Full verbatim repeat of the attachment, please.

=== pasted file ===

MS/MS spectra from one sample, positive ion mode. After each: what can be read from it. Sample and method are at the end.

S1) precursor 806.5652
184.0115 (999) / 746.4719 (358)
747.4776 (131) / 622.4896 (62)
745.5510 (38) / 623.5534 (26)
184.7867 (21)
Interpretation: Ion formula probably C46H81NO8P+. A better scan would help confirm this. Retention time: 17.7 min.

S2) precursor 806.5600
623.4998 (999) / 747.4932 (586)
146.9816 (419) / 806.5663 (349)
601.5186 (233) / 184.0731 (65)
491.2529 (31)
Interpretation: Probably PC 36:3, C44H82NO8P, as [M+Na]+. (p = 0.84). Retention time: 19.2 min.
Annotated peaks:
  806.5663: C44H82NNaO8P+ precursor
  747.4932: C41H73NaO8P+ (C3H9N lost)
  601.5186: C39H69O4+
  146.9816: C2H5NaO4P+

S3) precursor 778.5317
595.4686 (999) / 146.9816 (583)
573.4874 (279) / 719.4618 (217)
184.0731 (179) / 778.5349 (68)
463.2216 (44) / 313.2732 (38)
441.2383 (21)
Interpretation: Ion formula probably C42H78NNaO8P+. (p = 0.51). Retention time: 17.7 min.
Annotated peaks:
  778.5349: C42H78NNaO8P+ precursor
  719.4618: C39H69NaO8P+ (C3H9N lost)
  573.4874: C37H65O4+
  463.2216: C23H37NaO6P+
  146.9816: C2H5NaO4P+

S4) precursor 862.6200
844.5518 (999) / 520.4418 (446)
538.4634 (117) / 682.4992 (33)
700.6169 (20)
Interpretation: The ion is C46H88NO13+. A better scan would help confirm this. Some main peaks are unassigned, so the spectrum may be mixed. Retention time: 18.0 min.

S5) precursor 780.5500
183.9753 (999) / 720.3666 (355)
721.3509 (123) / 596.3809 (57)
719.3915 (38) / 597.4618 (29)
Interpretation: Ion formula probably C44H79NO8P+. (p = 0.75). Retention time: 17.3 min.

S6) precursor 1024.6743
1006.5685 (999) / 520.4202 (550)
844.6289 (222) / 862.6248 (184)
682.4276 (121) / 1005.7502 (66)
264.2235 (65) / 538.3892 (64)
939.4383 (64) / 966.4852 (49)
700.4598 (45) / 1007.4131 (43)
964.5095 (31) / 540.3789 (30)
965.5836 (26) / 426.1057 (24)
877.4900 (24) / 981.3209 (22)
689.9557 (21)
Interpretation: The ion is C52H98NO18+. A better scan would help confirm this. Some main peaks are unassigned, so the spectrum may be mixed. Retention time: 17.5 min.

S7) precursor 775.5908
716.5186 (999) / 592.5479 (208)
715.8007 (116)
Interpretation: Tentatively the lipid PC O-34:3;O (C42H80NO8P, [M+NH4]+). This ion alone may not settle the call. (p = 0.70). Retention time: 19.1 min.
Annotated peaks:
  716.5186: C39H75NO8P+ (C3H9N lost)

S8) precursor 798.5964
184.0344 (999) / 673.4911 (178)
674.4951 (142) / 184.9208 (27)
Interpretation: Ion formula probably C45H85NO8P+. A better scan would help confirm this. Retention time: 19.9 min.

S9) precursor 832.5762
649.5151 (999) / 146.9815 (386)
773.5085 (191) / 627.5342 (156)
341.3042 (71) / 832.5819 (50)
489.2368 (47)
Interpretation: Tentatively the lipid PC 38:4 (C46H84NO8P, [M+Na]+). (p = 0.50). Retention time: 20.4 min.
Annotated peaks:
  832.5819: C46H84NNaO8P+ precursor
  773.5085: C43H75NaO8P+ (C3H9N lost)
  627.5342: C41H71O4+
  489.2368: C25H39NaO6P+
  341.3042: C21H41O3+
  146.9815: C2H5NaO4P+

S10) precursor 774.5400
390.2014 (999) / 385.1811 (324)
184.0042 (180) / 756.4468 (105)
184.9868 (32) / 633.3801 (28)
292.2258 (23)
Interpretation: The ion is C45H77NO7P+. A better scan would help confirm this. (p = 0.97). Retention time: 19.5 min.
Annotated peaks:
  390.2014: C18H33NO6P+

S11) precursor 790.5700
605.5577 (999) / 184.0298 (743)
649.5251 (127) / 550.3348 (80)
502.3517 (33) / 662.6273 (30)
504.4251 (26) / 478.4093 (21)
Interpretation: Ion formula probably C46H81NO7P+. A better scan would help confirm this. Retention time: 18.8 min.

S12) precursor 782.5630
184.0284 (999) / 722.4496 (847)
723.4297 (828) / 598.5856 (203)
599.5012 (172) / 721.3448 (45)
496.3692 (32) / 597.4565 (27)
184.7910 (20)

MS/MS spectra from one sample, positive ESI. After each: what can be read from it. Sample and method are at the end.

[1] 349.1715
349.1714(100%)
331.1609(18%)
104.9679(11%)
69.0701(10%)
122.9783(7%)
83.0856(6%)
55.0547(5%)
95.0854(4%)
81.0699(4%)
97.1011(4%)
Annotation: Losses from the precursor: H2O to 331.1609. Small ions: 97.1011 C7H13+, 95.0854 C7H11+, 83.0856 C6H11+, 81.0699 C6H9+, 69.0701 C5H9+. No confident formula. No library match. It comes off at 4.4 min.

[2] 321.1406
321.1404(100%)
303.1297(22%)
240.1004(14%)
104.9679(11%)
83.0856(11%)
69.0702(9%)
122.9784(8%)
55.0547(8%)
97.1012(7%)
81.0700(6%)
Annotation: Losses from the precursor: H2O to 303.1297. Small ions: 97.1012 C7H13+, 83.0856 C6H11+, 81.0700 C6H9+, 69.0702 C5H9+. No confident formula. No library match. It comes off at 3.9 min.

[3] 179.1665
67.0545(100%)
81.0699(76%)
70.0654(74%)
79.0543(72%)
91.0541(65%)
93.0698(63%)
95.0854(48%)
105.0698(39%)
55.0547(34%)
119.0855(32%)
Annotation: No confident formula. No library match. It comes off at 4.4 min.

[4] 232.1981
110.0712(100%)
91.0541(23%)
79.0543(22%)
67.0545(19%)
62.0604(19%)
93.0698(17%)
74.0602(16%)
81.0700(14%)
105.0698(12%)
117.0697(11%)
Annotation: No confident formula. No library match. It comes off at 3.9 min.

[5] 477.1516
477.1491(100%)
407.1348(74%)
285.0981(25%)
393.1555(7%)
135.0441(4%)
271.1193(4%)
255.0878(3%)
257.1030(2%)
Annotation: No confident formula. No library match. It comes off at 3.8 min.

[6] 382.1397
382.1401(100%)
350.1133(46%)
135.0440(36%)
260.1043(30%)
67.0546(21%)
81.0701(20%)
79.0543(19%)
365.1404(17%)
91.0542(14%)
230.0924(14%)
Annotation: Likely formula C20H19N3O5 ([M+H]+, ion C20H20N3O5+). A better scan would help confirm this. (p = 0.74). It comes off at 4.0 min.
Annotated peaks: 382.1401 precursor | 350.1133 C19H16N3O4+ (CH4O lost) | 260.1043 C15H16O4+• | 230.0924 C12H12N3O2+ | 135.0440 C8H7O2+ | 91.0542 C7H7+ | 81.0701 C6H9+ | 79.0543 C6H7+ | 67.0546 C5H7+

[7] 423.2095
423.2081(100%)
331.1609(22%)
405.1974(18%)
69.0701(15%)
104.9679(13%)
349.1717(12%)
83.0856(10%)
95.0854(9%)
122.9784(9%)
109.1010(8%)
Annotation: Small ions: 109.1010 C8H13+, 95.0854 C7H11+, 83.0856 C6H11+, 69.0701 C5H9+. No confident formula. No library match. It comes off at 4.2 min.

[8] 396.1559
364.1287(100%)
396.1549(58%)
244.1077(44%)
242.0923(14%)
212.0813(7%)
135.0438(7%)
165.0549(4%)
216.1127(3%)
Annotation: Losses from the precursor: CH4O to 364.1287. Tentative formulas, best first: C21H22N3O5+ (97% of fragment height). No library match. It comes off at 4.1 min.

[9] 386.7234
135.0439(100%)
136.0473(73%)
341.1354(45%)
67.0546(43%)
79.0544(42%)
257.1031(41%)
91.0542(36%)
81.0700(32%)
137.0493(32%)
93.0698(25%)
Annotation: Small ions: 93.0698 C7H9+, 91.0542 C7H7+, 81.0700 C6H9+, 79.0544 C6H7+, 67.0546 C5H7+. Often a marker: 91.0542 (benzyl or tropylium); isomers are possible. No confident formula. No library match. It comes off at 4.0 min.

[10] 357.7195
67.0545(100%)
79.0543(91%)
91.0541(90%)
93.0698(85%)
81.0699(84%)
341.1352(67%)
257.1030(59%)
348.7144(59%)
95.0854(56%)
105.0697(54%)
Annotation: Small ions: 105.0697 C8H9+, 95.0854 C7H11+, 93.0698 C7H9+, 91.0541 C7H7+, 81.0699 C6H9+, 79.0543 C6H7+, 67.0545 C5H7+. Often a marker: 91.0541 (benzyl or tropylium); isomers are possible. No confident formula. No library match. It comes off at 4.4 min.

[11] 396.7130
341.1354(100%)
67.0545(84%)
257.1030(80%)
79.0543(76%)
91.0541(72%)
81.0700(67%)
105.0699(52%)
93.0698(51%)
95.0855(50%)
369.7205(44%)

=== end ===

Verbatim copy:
MS/MS spectra from one sample, positive ion mode. After each: what can be read from it. Sample and method are at the end.

S1) precursor 806.5652
184.0115 (999) / 746.4719 (358)
747.4776 (131) / 622.4896 (62)
745.5510 (38) / 623.5534 (26)
184.7867 (21)
Interpretation: Ion formula probably C46H81NO8P+. A better scan would help confirm this. Retention time: 17.7 min.

S2) precursor 806.5600
623.4998 (999) / 747.4932 (586)
146.9816 (419) / 806.5663 (349)
601.5186 (233) / 184.0731 (65)
491.2529 (31)
Interpretation: Probably PC 36:3, C44H82NO8P, as [M+Na]+. (p = 0.84). Retention time: 19.2 min.
Annotated peaks:
  806.5663: C44H82NNaO8P+ precursor
  747.4932: C41H73NaO8P+ (C3H9N lost)
  601.5186: C39H69O4+
  146.9816: C2H5NaO4P+

S3) precursor 778.5317
595.4686 (999) / 146.9816 (583)
573.4874 (279) / 719.4618 (217)
184.0731 (179) / 778.5349 (68)
463.2216 (44) / 313.2732 (38)
441.2383 (21)
Interpretation: Ion formula probably C42H78NNaO8P+. (p = 0.51). Retention time: 17.7 min.
Annotated peaks:
  778.5349: C42H78NNaO8P+ precursor
  719.4618: C39H69NaO8P+ (C3H9N lost)
  573.4874: C37H65O4+
  463.2216: C23H37NaO6P+
  146.9816: C2H5NaO4P+

S4) precursor 862.6200
844.5518 (999) / 520.4418 (446)
538.4634 (117) / 682.4992 (33)
700.6169 (20)
Interpretation: The ion is C46H88NO13+. A better scan would help confirm this. Some main peaks are unassigned, so the spectrum may be mixed. Retention time: 18.0 min.

S5) precursor 780.5500
183.9753 (999) / 720.3666 (355)
721.3509 (123) / 596.3809 (57)
719.3915 (38) / 597.4618 (29)
Interpretation: Ion formula probably C44H79NO8P+. (p = 0.75). Retention time: 17.3 min.

S6) precursor 1024.6743
1006.5685 (999) / 520.4202 (550)
844.6289 (222) / 862.6248 (184)
682.4276 (121) / 1005.7502 (66)
264.2235 (65) / 538.3892 (64)
939.4383 (64) / 966.4852 (49)
700.4598 (45) / 1007.4131 (43)
964.5095 (31) / 540.3789 (30)
965.5836 (26) / 426.1057 (24)
877.4900 (24) / 981.3209 (22)
689.9557 (21)
Interpretation: The ion is C52H98NO18+. A better scan would help confirm this. Some main peaks are unassigned, so the spectrum may be mixed. Retention time: 17.5 min.

S7) precursor 775.5908
716.5186 (999) / 592.5479 (208)
715.8007 (116)
Interpretation: Tentatively the lipid PC O-34:3;O (C42H80NO8P, [M+NH4]+). This ion alone may not settle the call. (p = 0.70). Retention time: 19.1 min.
Annotated peaks:
  716.5186: C39H75NO8P+ (C3H9N lost)

S8) precursor 798.5964
184.0344 (999) / 673.4911 (178)
674.4951 (142) / 184.9208 (27)
Interpretation: Ion formula probably C45H85NO8P+. A better scan would help confirm this. Retention time: 19.9 min.

S9) precursor 832.5762
649.5151 (999) / 146.9815 (386)
773.5085 (191) / 627.5342 (156)
341.3042 (71) / 832.5819 (50)
489.2368 (47)
Interpretation: Tentatively the lipid PC 38:4 (C46H84NO8P, [M+Na]+). (p = 0.50). Retention time: 20.4 min.
Annotated peaks:
  832.5819: C46H84NNaO8P+ precursor
  773.5085: C43H75NaO8P+ (C3H9N lost)
  627.5342: C41H71O4+
  489.2368: C25H39NaO6P+
  341.3042: C21H41O3+
  146.9815: C2H5NaO4P+

S10) precursor 774.5400
390.2014 (999) / 385.1811 (324)
184.0042 (180) / 756.4468 (105)
184.9868 (32) / 633.3801 (28)
292.2258 (23)
Interpretation: The ion is C45H77NO7P+. A better scan would help confirm this. (p = 0.97). Retention time: 19.5 min.
Annotated peaks:
  390.2014: C18H33NO6P+

S11) precursor 790.5700
605.5577 (999) / 184.0298 (743)
649.5251 (127) / 550.3348 (80)
502.3517 (33) / 662.6273 (30)
504.4251 (26) / 478.4093 (21)
Interpretation: Ion formula probably C46H81NO7P+. A better scan would help confirm this. Retention time: 18.8 min.

S12) precursor 782.5630
184.0284 (999) / 722.4496 (847)
723.4297 (828) / 598.5856 (203)
599.5012 (172) / 721.3448 (45)
496.3692 (32) / 597.4565 (27)
184.7910 (20)

MS/MS spectra from one sample, positive ESI. After each: what can be read from it. Sample and method are at the end.

[1] 349.1715
349.1714(100%)
331.1609(18%)
104.9679(11%)
69.0701(10%)
122.9783(7%)
83.0856(6%)
55.0547(5%)
95.0854(4%)
81.0699(4%)
97.1011(4%)
Annotation: Losses from the precursor: H2O to 331.1609. Small ions: 97.1011 C7H13+, 95.0854 C7H11+, 83.0856 C6H11+, 81.0699 C6H9+, 69.0701 C5H9+. No confident formula. No library match. It comes off at 4.4 min.

[2] 321.1406
321.1404(100%)
303.1297(22%)
240.1004(14%)
104.9679(11%)
83.0856(11%)
69.0702(9%)
122.9784(8%)
55.0547(8%)
97.1012(7%)
81.0700(6%)
Annotation: Losses from the precursor: H2O to 303.1297. Small ions: 97.1012 C7H13+, 83.0856 C6H11+, 81.0700 C6H9+, 69.0702 C5H9+. No confident formula. No library match. It comes off at 3.9 min.

[3] 179.1665
67.0545(100%)
81.0699(76%)
70.0654(74%)
79.0543(72%)
91.0541(65%)
93.0698(63%)
95.0854(48%)
105.0698(39%)
55.0547(34%)
119.0855(32%)
Annotation: No confident formula. No library match. It comes off at 4.4 min.

[4] 232.1981
110.0712(100%)
91.0541(23%)
79.0543(22%)
67.0545(19%)
62.0604(19%)
93.0698(17%)
74.0602(16%)
81.0700(14%)
105.0698(12%)
117.0697(11%)
Annotation: No confident formula. No library match. It comes off at 3.9 min.

[5] 477.1516
477.1491(100%)
407.1348(74%)
285.0981(25%)
393.1555(7%)
135.0441(4%)
271.1193(4%)
255.0878(3%)
257.1030(2%)
Annotation: No confident formula. No library match. It comes off at 3.8 min.

[6] 382.1397
382.1401(100%)
350.1133(46%)
135.0440(36%)
260.1043(30%)
67.0546(21%)
81.0701(20%)
79.0543(19%)
365.1404(17%)
91.0542(14%)
230.0924(14%)
Annotation: Likely formula C20H19N3O5 ([M+H]+, ion C20H20N3O5+). A better scan would help confirm this. (p = 0.74). It comes off at 4.0 min.
Annotated peaks: 382.1401 precursor | 350.1133 C19H16N3O4+ (CH4O lost) | 260.1043 C15H16O4+• | 230.0924 C12H12N3O2+ | 135.0440 C8H7O2+ | 91.0542 C7H7+ | 81.0701 C6H9+ | 79.0543 C6H7+ | 67.0546 C5H7+

[7] 423.2095
423.2081(100%)
331.1609(22%)
405.1974(18%)
69.0701(15%)
104.9679(13%)
349.1717(12%)
83.0856(10%)
95.0854(9%)
122.9784(9%)
109.1010(8%)
Annotation: Small ions: 109.1010 C8H13+, 95.0854 C7H11+, 83.0856 C6H11+, 69.0701 C5H9+. No confident formula. No library match. It comes off at 4.2 min.

[8] 396.1559
364.1287(100%)
396.1549(58%)
244.1077(44%)
242.0923(14%)
212.0813(7%)
135.0438(7%)
165.0549(4%)
216.1127(3%)
Annotation: Losses from the precursor: CH4O to 364.1287. Tentative formulas, best first: C21H22N3O5+ (97% of fragment height). No library match. It comes off at 4.1 min.

[9] 386.7234
135.0439(100%)
136.0473(73%)
341.1354(45%)
67.0546(43%)
79.0544(42%)
257.1031(41%)
91.0542(36%)
81.0700(32%)
137.0493(32%)
93.0698(25%)
Annotation: Small ions: 93.0698 C7H9+, 91.0542 C7H7+, 81.0700 C6H9+, 79.0544 C6H7+, 67.0546 C5H7+. Often a marker: 91.0542 (benzyl or tropylium); isomers are possible. No confident formula. No library match. It comes off at 4.0 min.

[10] 357.7195
67.0545(100%)
79.0543(91%)
91.0541(90%)
93.0698(85%)
81.0699(84%)
341.1352(67%)
257.1030(59%)
348.7144(59%)
95.0854(56%)
105.0697(54%)
Annotation: Small ions: 105.0697 C8H9+, 95.0854 C7H11+, 93.0698 C7H9+, 91.0541 C7H7+, 81.0699 C6H9+, 79.0543 C6H7+, 67.0545 C5H7+. Often a marker: 91.0541 (benzyl or tropylium); isomers are possible. No confident formula. No library match. It comes off at 4.4 min.

[11] 396.7130
341.1354(100%)
67.0545(84%)
257.1030(80%)
79.0543(76%)
91.0541(72%)
81.0700(67%)
105.0699(52%)
93.0698(51%)
95.0855(50%)
369.7205(44%)